Reading the Forested Landscape of the Community Forest

These photographs were taken during the Reading the Forested Landscape workshop with Tom Wessels on June 28th, 2015. Look for these features when visiting the Community Forest.

Cut or dead fall?
Cut or dead fall?

One big clue is that no log is left behind. It is also cut at a height off the ground. Deadfall tends to break at ground level where rotting begins. Live trees tend to break midway up the trunk where forces are greatest. The black charcoal mat fungus indicates that this must be a maple, beech or elm stump and in this case most likely red maple.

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Callus growth on hemlock stump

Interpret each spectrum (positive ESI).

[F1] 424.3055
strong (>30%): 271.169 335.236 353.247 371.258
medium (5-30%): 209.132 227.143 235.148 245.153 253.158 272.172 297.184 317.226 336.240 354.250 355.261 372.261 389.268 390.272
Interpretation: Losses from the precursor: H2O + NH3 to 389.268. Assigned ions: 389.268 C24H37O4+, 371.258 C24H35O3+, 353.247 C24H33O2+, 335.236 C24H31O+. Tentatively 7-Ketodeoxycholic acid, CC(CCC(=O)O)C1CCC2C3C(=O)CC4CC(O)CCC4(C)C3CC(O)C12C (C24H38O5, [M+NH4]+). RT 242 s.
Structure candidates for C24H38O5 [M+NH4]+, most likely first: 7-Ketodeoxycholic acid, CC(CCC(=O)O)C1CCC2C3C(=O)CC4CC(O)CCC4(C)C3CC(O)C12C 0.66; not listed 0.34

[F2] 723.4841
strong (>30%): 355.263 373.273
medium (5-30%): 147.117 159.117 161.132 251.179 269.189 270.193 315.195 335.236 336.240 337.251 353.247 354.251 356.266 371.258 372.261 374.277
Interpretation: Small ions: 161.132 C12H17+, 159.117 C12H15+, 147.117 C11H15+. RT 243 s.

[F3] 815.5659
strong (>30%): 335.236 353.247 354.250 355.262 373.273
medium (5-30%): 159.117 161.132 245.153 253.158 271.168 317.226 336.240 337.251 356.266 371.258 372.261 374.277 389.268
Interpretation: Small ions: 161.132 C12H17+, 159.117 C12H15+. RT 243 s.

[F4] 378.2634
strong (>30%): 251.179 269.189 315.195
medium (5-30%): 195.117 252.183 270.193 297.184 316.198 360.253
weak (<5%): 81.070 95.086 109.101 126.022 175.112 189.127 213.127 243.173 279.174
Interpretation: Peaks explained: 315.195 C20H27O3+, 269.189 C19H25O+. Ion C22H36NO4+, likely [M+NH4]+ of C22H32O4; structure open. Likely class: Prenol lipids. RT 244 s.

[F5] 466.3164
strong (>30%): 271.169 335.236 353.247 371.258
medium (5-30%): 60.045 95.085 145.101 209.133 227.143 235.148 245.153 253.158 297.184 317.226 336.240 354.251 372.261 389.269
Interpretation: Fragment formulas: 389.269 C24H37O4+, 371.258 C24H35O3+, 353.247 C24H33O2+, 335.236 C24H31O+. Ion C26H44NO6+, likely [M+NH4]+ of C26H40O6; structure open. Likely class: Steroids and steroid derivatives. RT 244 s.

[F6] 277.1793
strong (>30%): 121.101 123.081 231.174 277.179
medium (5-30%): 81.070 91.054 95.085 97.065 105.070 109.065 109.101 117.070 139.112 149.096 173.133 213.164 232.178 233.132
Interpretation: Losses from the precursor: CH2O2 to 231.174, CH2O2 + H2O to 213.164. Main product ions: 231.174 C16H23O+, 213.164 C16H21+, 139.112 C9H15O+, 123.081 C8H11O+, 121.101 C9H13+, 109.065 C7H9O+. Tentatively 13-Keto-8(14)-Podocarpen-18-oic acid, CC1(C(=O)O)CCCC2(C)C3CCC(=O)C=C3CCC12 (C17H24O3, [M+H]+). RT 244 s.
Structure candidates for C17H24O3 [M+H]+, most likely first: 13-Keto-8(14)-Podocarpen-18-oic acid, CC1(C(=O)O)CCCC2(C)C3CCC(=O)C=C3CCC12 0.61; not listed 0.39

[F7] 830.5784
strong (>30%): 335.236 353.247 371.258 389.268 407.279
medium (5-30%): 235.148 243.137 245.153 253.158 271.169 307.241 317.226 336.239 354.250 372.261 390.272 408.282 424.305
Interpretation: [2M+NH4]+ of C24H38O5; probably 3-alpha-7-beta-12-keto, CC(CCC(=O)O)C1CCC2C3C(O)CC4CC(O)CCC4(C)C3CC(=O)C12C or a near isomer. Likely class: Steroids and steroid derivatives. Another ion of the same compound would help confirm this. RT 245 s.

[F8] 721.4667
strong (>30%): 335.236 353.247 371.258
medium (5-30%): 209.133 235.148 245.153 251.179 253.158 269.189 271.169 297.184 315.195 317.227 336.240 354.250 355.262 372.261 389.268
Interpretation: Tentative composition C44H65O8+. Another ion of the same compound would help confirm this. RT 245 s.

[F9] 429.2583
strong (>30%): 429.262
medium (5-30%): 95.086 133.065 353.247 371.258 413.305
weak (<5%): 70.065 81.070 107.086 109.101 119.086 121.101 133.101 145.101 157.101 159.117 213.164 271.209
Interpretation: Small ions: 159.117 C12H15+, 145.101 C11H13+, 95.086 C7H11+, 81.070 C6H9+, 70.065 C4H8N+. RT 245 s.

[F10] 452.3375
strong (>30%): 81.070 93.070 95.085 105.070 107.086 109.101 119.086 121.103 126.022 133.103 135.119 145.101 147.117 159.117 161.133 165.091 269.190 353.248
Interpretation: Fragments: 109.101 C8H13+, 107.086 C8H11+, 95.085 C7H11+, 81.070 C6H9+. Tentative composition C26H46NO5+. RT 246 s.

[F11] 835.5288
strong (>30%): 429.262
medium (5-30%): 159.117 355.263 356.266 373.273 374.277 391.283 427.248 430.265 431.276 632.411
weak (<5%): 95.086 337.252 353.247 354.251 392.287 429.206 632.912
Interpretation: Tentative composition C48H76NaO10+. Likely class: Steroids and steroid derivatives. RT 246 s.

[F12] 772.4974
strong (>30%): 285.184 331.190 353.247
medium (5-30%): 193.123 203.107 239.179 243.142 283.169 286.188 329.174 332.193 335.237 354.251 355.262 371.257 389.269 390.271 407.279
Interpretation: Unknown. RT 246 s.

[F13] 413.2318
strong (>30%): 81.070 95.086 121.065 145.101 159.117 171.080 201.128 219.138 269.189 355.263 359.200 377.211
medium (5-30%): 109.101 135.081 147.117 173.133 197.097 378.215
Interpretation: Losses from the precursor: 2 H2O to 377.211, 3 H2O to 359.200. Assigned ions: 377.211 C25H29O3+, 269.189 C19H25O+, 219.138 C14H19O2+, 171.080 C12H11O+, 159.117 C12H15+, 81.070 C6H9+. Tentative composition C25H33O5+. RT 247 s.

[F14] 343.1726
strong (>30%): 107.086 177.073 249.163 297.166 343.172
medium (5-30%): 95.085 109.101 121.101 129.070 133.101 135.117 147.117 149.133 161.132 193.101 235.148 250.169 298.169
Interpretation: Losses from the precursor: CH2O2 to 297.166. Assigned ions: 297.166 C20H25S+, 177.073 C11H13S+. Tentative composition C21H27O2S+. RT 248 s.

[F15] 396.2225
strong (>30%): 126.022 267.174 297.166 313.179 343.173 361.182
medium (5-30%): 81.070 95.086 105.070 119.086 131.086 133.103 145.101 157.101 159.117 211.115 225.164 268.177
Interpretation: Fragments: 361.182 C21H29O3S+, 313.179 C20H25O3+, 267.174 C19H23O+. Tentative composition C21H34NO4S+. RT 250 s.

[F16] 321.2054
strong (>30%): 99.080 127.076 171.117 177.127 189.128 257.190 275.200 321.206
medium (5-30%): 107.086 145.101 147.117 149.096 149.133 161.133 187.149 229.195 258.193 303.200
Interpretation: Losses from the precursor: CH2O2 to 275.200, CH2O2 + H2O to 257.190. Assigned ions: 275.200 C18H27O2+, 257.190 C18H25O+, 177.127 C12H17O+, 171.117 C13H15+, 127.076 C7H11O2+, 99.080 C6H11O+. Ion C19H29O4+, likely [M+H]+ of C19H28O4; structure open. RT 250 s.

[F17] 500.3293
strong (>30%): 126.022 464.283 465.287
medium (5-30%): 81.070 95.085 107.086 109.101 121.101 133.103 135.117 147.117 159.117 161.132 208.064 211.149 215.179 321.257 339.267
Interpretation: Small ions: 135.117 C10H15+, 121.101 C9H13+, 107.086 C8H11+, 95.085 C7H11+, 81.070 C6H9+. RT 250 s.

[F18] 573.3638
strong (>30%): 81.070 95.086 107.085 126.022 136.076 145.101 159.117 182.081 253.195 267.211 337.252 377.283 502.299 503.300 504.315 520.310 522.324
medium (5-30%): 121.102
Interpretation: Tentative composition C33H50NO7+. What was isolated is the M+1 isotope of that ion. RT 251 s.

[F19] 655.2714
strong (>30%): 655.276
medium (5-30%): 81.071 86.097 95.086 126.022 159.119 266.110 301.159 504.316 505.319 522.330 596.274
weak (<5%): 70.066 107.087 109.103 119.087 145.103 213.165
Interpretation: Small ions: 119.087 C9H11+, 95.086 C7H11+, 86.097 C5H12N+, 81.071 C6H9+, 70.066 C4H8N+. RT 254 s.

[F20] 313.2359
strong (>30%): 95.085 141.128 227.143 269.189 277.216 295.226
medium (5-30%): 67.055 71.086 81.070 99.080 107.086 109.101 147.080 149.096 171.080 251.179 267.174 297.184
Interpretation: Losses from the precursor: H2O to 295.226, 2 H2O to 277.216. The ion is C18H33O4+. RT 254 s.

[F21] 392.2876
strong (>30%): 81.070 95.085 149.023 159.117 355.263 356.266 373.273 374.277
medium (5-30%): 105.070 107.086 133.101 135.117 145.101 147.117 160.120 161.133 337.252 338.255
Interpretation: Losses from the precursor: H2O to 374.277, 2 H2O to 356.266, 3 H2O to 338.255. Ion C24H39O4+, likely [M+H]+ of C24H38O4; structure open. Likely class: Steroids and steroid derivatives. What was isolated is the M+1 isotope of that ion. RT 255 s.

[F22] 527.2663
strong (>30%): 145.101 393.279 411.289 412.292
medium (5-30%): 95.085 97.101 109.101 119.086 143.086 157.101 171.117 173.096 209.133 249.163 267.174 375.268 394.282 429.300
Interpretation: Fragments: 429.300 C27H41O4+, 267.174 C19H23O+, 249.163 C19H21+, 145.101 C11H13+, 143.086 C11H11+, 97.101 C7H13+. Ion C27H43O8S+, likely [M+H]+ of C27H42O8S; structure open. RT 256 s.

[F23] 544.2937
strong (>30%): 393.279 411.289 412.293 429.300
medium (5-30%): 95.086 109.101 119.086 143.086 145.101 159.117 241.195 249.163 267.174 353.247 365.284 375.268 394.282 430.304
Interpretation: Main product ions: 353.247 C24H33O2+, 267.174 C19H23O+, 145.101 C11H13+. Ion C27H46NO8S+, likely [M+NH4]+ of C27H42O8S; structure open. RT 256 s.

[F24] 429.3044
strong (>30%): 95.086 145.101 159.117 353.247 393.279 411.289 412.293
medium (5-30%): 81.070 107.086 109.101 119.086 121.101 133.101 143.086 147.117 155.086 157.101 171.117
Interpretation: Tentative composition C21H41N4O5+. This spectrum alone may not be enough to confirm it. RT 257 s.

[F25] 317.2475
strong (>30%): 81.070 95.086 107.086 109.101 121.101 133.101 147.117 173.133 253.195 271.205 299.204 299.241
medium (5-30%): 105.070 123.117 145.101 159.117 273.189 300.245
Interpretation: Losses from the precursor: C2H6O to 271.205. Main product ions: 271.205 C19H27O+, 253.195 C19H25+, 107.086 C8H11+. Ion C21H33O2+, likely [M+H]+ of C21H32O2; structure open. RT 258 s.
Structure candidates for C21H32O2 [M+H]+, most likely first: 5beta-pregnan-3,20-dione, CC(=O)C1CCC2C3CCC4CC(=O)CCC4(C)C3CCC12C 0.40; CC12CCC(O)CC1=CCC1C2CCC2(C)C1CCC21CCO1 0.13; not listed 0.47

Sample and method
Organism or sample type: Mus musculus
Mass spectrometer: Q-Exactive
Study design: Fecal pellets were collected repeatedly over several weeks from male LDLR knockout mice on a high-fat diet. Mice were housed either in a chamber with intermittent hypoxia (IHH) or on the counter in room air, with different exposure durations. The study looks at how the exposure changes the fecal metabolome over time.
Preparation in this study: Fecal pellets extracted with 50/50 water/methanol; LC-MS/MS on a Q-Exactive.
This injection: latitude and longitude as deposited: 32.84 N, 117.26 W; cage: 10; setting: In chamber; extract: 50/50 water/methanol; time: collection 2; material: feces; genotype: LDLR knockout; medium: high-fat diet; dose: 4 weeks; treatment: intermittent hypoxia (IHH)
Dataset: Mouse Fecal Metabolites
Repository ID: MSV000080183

Callus growth on hemlock stump

Callus growth on this hemlock stump. This stump must be root-grafted to a nearby hemlock allowing it to continue to grow. You can determine the age by counting the layers on the callus growth.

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Small rocks confirm cropland
Small rocks confirm cropland

Priscilla holds one of many small rocks from this stone wall that confirm that the bordering land (on the far side) was cultivated for crops.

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Cut or dead fall?
Cut or dead fall?

One big clue is that no log is left behind. It is also cut at a height off the ground. Deadfall tends to break at ground level where rotting begins. Live trees tend to break midway up the trunk where forces are greatest. The black charcoal mat fungus indicates that this must be a maple, beech or elm stump and in this case most likely red maple.

press to zoom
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